I tend to register for races as a way of setting goals and monitoring progress. My first race this fall was a 5k on the rolling roads of Collegeville in late October. The following week, I stacked myself up with a double-header (which is what happens when I can’t make up my mind WHICH race I should do); I ran a 5-miler on the Green Ribbon Trail on Saturday, then ran a road 10k (Run the Bridge) the following day. I was happy with my times at both events, especially considering they were my longest recent runs, and I gave myself very little rest between them.

Coming up next, I have runs with a local trail-running group (Misery Loves Company), and will supplement the runs I attend with them with my own sprint workouts and strength training (and yoga! Mustn’t forget the yoga). My major goal races are still months away, and will cause some interesting overlaps with Spring and Summer cycling, so in addition to challenging myself to more trail running, I’ll need to start challenging myself to a better cross-training routine.

Thinking that far ahead makes it feel a little daunting. What it really all comes down to is that I found new things to love about cycling over the summer, and I’m again finding new things to love about running right now. Finding a way to balance these two pursuits so that I can enjoy both and stay healthy will be the real goal, rather than setting any specific race times.

Running in the heat

My area is under a heat advisory, with temperatures in the 90’s today, and even higher temperatures predicted for tomorrow. Many of my fellow runners are taking their weekday runs to the treadmill, or running very early in the morning or late at night to avoid the heat. I’ve been hearing lots of dire warnings about the heat; as someone who has transplanted from the humid east to the desert southwest and back again, I am starting to feel like some of those warnings are a little too strident.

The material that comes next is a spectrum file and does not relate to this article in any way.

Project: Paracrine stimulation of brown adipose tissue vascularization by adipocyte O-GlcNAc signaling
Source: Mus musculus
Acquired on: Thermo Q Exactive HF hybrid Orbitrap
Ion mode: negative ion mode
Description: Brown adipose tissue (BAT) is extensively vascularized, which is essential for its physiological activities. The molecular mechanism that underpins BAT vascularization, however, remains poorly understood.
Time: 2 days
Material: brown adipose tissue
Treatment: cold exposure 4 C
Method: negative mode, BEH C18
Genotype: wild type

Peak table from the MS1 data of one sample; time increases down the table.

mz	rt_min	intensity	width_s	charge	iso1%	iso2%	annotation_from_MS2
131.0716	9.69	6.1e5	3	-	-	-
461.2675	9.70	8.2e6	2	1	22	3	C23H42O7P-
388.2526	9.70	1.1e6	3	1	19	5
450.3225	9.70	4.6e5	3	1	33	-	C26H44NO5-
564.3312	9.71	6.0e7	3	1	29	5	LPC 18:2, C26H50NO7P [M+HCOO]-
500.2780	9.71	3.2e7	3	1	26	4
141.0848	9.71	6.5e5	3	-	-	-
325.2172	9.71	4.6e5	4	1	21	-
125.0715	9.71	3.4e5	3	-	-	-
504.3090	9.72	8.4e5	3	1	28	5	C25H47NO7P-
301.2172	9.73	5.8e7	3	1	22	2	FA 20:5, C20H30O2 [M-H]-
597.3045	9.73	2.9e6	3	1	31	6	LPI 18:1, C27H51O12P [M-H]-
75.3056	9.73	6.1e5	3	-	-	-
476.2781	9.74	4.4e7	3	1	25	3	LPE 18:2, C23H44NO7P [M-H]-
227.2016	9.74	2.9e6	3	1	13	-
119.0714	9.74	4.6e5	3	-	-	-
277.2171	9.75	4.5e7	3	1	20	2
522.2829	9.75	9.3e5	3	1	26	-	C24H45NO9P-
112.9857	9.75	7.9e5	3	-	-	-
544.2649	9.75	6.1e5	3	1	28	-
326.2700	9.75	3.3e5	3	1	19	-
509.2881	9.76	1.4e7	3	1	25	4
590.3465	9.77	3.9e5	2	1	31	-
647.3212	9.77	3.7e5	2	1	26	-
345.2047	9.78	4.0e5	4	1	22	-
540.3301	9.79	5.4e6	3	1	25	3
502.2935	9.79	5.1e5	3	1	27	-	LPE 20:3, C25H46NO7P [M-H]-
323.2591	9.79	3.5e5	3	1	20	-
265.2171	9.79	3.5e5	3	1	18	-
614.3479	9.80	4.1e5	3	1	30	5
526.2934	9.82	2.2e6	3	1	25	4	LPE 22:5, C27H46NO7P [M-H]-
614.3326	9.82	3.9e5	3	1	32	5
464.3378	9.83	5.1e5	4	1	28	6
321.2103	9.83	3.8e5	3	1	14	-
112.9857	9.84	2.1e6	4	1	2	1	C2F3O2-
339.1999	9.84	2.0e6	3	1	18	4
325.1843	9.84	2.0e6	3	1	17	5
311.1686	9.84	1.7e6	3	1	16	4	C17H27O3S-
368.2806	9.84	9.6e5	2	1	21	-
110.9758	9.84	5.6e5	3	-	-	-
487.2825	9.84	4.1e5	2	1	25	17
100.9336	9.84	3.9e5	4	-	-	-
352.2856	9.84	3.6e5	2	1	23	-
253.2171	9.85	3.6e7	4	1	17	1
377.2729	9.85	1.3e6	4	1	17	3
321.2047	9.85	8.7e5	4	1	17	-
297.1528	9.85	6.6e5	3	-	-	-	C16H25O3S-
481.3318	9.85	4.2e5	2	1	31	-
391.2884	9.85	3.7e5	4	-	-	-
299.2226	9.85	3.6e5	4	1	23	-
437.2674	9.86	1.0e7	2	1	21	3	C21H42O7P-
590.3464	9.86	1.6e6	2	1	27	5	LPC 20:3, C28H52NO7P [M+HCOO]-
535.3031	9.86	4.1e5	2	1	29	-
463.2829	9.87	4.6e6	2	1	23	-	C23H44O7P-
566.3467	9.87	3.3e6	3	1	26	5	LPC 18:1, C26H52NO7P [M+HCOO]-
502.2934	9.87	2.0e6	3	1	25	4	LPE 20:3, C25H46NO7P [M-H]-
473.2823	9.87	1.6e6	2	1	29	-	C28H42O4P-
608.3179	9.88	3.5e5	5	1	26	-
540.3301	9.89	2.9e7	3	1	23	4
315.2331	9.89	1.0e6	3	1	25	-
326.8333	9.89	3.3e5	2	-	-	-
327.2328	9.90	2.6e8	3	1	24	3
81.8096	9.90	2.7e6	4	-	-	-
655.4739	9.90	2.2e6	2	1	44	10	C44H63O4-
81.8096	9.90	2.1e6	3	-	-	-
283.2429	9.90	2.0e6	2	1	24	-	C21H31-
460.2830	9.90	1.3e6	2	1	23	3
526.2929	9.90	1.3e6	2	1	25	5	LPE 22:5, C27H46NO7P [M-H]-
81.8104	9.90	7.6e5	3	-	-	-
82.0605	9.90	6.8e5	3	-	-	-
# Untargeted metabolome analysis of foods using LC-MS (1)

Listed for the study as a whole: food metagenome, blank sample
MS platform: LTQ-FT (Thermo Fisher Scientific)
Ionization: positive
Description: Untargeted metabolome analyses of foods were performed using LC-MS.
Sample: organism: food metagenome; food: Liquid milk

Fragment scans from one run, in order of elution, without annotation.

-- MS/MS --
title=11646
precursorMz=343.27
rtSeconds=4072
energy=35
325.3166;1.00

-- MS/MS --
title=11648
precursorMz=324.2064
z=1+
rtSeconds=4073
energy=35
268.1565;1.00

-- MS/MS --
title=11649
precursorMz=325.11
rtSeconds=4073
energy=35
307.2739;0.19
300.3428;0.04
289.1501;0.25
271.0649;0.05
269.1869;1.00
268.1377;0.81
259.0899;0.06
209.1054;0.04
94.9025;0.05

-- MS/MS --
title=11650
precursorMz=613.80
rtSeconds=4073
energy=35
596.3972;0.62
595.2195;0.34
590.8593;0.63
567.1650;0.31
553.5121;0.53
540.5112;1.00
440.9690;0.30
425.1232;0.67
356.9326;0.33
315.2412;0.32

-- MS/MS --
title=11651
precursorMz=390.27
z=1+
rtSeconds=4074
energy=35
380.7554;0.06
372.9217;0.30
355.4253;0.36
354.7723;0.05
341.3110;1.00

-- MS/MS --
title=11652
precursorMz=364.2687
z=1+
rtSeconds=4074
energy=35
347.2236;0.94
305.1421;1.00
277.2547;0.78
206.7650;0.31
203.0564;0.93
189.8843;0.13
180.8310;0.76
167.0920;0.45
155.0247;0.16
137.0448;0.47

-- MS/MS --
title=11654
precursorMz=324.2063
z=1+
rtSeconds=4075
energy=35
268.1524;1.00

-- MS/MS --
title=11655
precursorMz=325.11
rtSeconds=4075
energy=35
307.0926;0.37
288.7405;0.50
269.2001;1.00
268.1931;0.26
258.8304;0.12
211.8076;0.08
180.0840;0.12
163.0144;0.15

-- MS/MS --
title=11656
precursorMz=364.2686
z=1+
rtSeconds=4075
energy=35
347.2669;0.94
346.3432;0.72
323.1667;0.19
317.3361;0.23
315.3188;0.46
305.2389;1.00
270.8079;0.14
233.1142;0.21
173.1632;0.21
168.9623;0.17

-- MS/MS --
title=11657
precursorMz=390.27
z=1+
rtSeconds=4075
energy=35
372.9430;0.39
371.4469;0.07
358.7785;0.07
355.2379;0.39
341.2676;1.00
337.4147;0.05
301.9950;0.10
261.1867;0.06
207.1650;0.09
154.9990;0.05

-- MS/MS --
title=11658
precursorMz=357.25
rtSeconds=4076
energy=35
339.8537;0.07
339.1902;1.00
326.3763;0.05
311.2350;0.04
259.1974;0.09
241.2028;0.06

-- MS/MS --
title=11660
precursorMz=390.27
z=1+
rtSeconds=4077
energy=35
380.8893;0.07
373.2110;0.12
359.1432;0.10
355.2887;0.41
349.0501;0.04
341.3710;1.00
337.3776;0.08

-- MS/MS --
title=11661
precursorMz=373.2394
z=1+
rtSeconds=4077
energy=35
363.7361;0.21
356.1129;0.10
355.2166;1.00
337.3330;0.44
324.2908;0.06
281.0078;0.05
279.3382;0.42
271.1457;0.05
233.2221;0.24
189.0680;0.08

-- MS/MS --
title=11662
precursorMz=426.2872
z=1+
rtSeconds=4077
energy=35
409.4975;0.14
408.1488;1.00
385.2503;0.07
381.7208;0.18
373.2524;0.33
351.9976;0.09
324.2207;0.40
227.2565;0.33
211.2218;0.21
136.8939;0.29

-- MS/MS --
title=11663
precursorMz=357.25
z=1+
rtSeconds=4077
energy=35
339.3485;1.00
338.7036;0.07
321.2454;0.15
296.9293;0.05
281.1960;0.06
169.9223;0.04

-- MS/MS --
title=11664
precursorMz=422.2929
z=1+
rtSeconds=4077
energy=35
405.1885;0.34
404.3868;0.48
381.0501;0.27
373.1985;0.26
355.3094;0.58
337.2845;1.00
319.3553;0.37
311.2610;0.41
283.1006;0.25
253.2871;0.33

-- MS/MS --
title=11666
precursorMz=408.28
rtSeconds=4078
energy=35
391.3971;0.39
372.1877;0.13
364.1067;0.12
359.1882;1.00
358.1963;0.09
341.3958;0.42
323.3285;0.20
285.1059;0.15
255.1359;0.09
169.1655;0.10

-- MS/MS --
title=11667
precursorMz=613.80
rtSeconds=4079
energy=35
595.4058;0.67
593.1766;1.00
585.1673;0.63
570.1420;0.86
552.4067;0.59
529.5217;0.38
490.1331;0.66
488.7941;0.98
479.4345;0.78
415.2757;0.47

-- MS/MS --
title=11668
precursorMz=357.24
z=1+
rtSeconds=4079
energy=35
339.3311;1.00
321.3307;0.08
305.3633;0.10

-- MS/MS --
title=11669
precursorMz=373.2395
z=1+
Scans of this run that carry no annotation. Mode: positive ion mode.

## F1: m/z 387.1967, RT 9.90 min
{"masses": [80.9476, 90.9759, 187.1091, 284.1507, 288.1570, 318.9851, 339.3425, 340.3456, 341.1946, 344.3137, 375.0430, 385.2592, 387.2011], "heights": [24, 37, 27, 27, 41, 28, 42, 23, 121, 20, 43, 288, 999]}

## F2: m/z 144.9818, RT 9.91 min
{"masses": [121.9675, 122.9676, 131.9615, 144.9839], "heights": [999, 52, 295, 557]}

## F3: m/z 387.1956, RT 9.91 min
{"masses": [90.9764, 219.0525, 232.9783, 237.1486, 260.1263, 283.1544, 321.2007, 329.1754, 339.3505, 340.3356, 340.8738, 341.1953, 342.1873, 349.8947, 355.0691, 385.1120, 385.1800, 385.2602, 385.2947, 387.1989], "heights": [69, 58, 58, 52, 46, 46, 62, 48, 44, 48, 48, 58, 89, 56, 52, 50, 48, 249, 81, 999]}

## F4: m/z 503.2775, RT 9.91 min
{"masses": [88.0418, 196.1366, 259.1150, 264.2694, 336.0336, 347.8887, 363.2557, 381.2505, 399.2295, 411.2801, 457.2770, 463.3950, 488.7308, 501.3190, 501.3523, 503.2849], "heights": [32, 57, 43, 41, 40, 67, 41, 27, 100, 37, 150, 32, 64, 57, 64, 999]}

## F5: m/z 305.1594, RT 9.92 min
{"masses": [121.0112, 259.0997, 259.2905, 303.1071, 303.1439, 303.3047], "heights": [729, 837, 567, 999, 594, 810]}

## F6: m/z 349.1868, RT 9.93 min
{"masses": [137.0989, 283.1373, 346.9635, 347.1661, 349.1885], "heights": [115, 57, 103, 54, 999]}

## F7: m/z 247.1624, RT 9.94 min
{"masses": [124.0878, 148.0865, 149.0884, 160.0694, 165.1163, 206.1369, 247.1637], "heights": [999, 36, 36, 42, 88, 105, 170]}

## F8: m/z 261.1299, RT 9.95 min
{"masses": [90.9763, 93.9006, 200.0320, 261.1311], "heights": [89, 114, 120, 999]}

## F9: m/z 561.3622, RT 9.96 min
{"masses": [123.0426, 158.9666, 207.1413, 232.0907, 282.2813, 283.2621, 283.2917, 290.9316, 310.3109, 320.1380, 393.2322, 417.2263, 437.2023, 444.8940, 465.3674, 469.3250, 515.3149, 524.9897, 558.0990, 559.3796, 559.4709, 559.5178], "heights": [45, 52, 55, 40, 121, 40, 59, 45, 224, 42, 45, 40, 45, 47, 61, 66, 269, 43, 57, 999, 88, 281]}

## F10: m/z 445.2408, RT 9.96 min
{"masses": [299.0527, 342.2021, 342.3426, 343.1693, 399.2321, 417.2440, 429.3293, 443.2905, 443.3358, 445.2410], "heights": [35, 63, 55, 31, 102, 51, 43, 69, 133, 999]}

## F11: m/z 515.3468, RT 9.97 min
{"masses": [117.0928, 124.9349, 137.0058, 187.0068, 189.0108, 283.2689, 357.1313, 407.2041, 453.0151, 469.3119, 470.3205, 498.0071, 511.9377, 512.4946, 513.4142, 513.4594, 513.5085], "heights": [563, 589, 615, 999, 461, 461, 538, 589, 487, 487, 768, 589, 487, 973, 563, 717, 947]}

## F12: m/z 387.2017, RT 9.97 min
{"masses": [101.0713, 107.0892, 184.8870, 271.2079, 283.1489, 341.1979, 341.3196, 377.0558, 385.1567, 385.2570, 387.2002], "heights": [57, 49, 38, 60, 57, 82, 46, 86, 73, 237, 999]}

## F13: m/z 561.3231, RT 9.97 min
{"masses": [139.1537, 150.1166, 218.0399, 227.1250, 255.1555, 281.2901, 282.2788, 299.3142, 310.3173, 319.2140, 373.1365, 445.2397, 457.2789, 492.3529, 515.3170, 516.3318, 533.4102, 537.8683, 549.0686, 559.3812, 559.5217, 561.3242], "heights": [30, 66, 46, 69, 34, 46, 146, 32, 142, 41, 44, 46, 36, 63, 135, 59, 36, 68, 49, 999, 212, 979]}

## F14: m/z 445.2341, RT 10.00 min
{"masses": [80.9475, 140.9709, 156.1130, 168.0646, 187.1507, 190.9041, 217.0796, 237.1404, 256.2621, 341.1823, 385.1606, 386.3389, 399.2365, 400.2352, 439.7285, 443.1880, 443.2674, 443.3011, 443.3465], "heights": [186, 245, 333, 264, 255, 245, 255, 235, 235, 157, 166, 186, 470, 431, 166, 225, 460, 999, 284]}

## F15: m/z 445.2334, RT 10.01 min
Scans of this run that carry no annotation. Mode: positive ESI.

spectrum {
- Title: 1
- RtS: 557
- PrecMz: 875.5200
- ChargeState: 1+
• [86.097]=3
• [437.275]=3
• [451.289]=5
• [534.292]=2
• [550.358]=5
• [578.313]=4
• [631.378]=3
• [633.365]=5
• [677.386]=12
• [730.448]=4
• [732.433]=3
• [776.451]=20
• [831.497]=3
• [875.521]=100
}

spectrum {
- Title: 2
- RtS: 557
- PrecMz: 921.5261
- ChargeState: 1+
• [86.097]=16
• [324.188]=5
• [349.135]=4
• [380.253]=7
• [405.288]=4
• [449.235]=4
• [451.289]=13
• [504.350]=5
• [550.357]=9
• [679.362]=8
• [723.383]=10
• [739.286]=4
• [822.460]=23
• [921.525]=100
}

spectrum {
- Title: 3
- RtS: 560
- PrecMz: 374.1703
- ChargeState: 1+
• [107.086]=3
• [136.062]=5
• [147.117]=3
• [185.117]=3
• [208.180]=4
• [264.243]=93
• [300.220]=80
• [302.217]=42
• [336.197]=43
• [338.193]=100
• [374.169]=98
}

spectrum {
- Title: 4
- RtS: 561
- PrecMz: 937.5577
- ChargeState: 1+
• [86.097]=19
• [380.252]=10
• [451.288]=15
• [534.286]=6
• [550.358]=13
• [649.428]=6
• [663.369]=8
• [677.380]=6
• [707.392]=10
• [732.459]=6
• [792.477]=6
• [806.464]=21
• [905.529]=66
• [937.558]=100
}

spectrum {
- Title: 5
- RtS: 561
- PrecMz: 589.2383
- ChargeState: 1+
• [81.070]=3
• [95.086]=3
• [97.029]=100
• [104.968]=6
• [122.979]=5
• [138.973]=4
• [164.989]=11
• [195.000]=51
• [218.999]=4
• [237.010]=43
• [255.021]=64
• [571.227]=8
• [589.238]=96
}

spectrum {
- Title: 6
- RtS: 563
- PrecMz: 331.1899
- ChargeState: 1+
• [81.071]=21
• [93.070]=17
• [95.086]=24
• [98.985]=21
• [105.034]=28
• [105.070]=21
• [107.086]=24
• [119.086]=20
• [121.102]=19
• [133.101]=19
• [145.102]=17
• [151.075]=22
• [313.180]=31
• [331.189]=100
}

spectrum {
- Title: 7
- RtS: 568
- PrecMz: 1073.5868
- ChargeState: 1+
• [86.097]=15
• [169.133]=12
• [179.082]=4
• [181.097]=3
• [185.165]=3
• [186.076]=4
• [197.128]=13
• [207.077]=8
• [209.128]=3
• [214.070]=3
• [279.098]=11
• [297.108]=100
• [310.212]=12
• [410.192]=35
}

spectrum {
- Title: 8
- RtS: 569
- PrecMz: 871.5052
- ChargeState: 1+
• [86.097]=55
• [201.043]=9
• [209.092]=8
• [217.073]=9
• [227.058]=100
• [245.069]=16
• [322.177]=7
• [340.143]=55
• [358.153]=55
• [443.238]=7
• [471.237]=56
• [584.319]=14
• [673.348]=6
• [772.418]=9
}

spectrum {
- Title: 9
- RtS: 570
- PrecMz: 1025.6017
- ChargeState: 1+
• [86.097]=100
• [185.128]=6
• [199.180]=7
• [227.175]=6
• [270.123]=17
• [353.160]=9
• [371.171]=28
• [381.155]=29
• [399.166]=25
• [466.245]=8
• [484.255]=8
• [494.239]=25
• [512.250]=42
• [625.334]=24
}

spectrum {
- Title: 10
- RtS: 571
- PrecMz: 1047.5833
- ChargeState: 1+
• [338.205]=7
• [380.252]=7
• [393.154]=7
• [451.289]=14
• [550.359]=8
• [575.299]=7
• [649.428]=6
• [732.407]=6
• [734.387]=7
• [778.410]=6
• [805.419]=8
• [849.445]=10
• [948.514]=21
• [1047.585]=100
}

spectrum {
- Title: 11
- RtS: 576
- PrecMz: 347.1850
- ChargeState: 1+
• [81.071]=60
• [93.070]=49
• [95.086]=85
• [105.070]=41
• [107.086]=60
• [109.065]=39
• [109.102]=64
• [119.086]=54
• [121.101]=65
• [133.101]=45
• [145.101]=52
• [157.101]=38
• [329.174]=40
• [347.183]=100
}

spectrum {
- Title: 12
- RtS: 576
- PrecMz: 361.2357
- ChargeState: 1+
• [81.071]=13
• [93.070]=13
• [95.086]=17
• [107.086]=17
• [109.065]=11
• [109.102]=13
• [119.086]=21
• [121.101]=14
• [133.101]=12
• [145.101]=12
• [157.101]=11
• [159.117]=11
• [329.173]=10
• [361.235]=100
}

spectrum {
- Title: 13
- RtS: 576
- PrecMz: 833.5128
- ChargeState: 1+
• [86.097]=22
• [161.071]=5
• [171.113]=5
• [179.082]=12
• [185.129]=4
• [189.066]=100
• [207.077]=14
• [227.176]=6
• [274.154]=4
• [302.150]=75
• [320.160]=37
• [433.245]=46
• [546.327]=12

Yes, we need to be careful when there is extreme heat. This is what I mean by “careful”:

  • hydrate all day, not just during or after our runs
  • consider a shorter distance and a slower pace, maybe even some run/walk intervals
  • avoid working out at the peak of the day’s heat, or at high noon with unrelenting sun. (Note: peak heat of the day during the summer is usually somewhere between 2-5pm.)

But we also need to get acclimated to the heat! We aren’t always going to have ideal conditions on race day; my first long race, the 2010 Broad Street Run in Philadelphia, had a record high of 94 degrees. I wasn’t ready for those temperatures in May; who could be? That said, we can use the early summer days to begin acclimating to the heat. For those of us training for Fall races, some of our long runs are going to be on hot days; waiting for the perfect weather just isn’t going to be an option. Doing all of our training indoors, on the treadmill, is not only boring but is simply not effective for race-day preparation. We need to build up our ability to handle the hot temperatures.

Most of us live in air-conditioned homes, work in air-conditioned offices, and travel in air-conditioned vehicles (guilty!). While this heat wave is significant, especially considering how early in the season it comes, we will have more hot days ahead. Even if all you do is go for a leisurely walk, get out and get at least SOME movement on the days you’re scheduled to run. You’ll get used to the heat, and you will learn how it makes you feel and how your body reacts to heat — a good thing to know as the runs get longer and the summer stays hot!

The most important thing in all of this, as during any workout, is to listen to your body. Pay close attention to how you feel; light-headedness, dizziness or nausea are warning signs of dehydration or a possible electrolyte imbalance.